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Patchogue to find spot for police dog memorial

Robert Fleming, 31, stands with a concrete monument

Robert Fleming, 31, stands with a concrete monument of Duke, a popular village dog that died in 1954, near the renovation site in Patchogue. (Aug. 23, 2012) Credit: Ed Betz

Duke never dogged it.

He walked beats, rode in police cars, watched traffic and manned the corner of Main Street and Ocean Avenue, according to news reports of the time. He was a cop's cop, residents recalled.

So beloved was the mongrel that the Patchogue Police Benevolent Association created a memorial in his honor, planted in the sidewalk on the northwest corner of Montauk Highway and North Ocean Avenue after his death in 1954.

There it stood until recently, when crews with East Setauket developer TRITEC removed the plaque and structures from the village's Four Corners area to make room for the $100 million Patchogue New Village development.

"He used to lay right where the stone was at. He was a loyal pet to the officers," recalled Pete Berman, 77, of the Greater Patchogue Historical Society, of the canine considered the mascot of the old village police department.

Robert Fleming, a history teacher at Eastport-South Manor Junior-Senior High School in Manorville, said he noticed the small monument was gone earlier this month during his second annual Patchogue History Crawl, an informal event in which he and nearly 20 friends talked village history while visiting local bars.

"The plaque has been there for decades," said Fleming, 31, a five-year village resident. "We thought it was thrown away by accident."

He started a public awareness campaign to locate the monument, before village officials told him it was stored in a safe place, Fleming said.

On Thursday, village and TRITEC officials pulled the small stone from storage for Fleming to see and hold.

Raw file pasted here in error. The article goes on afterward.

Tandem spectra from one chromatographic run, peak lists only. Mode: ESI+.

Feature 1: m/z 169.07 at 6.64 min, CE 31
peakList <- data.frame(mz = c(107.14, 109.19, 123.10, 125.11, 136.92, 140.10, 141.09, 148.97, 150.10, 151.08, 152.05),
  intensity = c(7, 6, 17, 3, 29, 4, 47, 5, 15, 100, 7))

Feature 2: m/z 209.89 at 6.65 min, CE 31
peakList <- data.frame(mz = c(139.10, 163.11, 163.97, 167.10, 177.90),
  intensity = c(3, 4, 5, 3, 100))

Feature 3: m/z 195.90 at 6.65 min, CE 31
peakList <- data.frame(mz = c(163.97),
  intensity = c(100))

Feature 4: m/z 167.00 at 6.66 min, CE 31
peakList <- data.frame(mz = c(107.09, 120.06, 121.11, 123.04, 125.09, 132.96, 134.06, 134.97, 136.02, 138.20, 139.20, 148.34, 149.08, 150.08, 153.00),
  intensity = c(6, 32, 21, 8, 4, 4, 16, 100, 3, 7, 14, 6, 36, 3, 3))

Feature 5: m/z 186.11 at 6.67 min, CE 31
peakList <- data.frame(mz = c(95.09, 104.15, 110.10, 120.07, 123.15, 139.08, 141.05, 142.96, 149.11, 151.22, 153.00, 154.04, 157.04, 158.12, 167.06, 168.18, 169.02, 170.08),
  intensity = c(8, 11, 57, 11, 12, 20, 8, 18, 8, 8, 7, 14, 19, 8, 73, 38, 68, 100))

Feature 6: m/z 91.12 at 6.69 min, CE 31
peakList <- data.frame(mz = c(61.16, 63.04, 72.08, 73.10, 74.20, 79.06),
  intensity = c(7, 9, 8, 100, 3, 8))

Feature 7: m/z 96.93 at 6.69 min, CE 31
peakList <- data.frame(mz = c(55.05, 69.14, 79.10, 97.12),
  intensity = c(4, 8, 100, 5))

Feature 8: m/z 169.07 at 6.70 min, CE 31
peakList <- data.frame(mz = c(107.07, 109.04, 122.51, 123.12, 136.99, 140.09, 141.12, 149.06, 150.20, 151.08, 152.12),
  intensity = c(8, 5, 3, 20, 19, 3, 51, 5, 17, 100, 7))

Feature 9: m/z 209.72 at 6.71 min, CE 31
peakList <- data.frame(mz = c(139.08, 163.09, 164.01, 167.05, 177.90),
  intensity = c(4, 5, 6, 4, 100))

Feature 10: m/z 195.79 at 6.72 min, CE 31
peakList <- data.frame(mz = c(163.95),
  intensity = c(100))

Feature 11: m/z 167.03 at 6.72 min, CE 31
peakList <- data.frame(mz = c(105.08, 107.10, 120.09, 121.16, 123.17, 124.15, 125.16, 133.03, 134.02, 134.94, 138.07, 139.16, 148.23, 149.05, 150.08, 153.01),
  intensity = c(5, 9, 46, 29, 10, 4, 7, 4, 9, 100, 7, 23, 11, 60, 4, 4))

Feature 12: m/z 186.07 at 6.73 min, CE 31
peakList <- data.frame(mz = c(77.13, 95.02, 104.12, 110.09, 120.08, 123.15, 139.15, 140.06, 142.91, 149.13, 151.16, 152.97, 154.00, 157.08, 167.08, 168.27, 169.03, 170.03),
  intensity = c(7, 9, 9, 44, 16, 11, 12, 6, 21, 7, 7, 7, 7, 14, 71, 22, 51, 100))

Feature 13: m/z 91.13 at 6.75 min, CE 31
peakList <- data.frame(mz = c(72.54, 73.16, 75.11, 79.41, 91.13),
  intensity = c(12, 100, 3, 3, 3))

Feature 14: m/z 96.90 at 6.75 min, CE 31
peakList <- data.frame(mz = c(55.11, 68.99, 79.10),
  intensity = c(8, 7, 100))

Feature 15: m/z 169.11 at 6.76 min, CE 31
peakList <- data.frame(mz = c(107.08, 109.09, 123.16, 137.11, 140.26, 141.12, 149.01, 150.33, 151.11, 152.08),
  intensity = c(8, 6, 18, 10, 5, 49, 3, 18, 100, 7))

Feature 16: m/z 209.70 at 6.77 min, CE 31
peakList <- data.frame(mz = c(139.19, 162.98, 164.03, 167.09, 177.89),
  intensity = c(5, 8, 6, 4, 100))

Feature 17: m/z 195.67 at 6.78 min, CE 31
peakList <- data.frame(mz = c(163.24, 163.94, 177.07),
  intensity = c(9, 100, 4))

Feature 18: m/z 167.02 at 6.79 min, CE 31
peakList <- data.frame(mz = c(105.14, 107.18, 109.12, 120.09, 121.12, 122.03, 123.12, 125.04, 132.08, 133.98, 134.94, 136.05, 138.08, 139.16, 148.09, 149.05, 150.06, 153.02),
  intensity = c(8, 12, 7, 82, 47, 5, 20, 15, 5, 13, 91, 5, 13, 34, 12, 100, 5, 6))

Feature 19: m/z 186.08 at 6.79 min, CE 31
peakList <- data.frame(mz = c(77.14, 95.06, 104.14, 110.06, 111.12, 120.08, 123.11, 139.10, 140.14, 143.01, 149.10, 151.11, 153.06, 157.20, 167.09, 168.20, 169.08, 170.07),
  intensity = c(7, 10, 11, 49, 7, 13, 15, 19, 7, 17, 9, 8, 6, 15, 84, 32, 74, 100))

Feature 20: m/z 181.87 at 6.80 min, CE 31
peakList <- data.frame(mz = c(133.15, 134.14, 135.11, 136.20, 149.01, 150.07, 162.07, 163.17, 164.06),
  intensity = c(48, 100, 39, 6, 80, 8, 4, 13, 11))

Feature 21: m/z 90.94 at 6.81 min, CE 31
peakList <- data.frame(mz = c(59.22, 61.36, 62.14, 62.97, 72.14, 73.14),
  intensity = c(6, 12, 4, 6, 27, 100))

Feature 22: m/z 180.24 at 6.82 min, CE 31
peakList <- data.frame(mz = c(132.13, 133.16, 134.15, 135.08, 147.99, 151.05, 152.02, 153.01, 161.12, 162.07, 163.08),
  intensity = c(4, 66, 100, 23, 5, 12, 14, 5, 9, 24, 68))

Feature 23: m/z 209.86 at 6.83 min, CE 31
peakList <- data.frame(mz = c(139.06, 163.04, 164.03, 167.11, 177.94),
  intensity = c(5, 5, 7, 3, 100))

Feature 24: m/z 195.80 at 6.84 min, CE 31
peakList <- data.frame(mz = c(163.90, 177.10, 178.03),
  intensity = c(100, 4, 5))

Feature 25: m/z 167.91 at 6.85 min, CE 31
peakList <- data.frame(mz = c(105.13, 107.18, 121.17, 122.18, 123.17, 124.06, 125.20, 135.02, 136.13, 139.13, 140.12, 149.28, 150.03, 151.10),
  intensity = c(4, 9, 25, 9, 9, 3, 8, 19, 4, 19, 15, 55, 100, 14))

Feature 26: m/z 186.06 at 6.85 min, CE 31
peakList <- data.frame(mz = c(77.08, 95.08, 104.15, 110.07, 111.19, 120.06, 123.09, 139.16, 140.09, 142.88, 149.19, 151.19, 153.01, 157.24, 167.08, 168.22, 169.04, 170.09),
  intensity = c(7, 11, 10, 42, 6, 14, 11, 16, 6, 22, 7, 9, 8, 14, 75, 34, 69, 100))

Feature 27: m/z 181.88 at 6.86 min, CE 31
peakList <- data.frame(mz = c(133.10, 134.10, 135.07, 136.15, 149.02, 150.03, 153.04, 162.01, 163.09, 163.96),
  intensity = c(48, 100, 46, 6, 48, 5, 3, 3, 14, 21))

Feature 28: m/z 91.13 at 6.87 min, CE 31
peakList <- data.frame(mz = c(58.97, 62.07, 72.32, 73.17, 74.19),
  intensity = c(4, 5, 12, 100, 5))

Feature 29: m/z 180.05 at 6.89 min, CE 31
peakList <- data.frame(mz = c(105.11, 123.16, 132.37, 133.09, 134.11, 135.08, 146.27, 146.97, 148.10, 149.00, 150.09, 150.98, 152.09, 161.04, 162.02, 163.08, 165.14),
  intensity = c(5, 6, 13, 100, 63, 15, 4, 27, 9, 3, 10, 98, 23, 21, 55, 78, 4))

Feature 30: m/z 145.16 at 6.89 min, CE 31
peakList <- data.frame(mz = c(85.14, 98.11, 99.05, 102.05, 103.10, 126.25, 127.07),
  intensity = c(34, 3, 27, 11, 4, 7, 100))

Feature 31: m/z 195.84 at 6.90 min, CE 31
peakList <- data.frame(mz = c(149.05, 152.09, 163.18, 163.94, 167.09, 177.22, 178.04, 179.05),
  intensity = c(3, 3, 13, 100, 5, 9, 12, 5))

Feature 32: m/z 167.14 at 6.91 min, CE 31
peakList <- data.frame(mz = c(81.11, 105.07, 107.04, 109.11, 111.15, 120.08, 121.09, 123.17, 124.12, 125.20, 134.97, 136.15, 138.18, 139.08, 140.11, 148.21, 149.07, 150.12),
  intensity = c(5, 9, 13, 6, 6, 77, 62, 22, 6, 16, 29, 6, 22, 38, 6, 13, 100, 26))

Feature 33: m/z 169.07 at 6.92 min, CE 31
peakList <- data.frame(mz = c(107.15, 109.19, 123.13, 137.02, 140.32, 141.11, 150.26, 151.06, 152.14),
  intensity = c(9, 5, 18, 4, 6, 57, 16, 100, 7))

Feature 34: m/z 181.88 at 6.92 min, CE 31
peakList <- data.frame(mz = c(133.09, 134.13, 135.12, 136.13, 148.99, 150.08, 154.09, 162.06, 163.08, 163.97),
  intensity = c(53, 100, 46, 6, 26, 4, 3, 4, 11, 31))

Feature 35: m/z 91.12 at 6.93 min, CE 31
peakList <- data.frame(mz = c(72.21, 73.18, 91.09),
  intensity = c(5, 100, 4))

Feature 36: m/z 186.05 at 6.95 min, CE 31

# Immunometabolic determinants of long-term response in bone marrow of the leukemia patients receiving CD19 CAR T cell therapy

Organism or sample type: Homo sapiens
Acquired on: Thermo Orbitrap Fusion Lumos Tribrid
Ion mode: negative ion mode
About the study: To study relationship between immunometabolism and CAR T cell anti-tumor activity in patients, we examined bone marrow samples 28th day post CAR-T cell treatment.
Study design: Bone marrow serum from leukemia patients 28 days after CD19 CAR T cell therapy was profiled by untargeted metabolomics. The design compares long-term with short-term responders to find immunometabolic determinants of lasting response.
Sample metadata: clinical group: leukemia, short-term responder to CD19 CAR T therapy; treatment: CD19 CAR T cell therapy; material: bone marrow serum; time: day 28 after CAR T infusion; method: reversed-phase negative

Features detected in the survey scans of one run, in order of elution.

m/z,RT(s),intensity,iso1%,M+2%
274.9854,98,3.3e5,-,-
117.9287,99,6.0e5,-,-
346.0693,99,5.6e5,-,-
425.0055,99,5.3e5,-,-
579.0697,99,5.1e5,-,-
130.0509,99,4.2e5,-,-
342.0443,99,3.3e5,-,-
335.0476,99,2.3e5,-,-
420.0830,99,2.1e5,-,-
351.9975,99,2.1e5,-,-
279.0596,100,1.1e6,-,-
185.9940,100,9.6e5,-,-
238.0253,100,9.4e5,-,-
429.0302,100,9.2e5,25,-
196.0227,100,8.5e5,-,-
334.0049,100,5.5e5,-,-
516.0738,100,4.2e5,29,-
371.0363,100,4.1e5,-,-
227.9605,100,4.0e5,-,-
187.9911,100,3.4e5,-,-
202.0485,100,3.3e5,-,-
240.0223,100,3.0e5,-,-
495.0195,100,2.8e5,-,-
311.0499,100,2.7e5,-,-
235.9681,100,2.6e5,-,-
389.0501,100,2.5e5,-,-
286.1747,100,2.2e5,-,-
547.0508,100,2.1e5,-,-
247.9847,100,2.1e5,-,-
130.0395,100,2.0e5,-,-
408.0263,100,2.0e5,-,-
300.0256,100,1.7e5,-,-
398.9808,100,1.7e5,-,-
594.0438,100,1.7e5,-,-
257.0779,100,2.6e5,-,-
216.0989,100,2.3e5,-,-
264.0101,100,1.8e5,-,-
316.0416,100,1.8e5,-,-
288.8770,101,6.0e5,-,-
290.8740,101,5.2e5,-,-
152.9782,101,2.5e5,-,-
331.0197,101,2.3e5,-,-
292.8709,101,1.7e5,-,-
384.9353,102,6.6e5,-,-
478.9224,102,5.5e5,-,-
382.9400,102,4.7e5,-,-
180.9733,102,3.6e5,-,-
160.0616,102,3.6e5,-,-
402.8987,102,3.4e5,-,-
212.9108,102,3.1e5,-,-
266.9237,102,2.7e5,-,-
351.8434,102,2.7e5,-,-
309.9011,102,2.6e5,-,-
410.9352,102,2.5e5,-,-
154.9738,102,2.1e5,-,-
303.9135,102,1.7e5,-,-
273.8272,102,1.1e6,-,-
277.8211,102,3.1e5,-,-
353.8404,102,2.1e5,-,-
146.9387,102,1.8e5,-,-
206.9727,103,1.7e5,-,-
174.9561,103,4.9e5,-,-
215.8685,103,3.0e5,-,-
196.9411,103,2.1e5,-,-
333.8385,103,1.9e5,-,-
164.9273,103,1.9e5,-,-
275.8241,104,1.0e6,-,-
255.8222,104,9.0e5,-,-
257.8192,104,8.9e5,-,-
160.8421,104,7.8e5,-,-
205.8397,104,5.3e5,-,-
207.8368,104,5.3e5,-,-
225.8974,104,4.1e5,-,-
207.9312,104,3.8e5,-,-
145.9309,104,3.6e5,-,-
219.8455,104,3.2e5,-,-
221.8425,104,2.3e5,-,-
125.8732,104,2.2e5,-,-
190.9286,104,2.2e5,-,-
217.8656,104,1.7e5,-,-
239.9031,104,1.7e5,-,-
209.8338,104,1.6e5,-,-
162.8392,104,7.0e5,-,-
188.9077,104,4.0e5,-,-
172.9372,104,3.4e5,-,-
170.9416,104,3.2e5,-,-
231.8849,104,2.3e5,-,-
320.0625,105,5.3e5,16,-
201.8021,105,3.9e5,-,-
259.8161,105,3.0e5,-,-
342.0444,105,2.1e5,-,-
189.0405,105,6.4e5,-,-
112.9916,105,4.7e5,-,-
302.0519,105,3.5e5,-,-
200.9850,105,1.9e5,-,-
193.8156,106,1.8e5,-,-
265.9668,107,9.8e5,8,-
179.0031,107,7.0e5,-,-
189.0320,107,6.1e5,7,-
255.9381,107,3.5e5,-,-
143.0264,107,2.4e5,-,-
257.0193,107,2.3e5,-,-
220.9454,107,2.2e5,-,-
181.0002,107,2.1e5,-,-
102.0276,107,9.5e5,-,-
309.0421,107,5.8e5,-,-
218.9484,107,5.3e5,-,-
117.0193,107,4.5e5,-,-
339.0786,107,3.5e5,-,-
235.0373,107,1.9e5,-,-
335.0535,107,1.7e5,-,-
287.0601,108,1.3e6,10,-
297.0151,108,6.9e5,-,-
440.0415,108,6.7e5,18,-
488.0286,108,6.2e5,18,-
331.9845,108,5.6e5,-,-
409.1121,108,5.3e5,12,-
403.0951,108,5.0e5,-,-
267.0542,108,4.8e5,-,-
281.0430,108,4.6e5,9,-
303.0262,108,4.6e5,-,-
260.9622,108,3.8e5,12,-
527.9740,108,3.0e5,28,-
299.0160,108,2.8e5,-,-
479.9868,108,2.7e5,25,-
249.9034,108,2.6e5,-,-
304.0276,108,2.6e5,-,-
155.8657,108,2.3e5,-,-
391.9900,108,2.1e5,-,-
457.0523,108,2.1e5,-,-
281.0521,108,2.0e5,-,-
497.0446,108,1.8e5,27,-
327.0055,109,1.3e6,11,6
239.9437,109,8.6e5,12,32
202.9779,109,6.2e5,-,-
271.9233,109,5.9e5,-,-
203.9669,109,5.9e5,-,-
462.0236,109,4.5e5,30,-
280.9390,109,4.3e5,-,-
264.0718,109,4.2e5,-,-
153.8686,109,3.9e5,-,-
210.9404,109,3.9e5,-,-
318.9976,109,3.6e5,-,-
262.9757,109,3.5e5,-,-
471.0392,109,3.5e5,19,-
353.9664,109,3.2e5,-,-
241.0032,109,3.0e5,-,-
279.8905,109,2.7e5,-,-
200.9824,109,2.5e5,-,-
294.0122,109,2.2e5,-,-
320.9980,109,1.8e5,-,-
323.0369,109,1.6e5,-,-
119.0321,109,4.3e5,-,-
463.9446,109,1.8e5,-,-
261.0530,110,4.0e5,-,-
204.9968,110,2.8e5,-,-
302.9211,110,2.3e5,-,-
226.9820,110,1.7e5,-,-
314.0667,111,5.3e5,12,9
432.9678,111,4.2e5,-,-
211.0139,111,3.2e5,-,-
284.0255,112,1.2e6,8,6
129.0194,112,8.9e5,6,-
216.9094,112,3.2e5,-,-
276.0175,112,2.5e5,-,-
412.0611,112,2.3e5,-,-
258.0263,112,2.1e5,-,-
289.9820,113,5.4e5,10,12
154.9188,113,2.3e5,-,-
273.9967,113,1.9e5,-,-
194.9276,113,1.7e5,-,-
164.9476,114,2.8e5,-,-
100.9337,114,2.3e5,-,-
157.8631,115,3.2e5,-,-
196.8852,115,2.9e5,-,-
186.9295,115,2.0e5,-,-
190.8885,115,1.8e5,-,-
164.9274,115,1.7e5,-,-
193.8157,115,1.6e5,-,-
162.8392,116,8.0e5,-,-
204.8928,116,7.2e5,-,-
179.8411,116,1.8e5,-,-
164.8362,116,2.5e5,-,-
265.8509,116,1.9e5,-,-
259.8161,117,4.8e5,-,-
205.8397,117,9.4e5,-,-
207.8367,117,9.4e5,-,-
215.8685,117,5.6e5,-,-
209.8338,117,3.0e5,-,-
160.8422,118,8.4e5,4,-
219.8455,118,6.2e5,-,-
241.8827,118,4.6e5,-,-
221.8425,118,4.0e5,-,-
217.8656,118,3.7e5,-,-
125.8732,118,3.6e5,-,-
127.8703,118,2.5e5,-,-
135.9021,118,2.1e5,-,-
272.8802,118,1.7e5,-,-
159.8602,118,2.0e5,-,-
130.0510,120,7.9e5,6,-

"I feel a little closer to Duke," he said, after picking up the monument, which reads: "Just a dog, but a four legged legend on the 'four corners.' "

TRITEC has promised to put the memorial somewhere in the village once the project is complete, he said.

"As wonderful and needed as the revitalization is, you need to have a connection to the old Patchogue, a physical connection to the past," said Fleming, a self-proclaimed lover of Long Island history.

Berman said removing the plaque was a bad idea to begin with. It lessened the village's historical value, he said. "The village has a total disregard for anything historic. Every week something is being taken down. I've been here my whole life. I'm really upset."

Village patrolman Norris Gilman rescued Duke, then a puppy, from a cesspool behind a building on West Main Street, possibly in the late 1930s, and later adopted the dog, according to Fleming and news reports.

The Patchogue PBA installed the memorial in 1954, about 16 years after Duke began his service with the village department, Newsday reported in 1964.

Berman said he remembers Duke walking with Gilman on foot patrol. "He was a fixture, one of the local characters."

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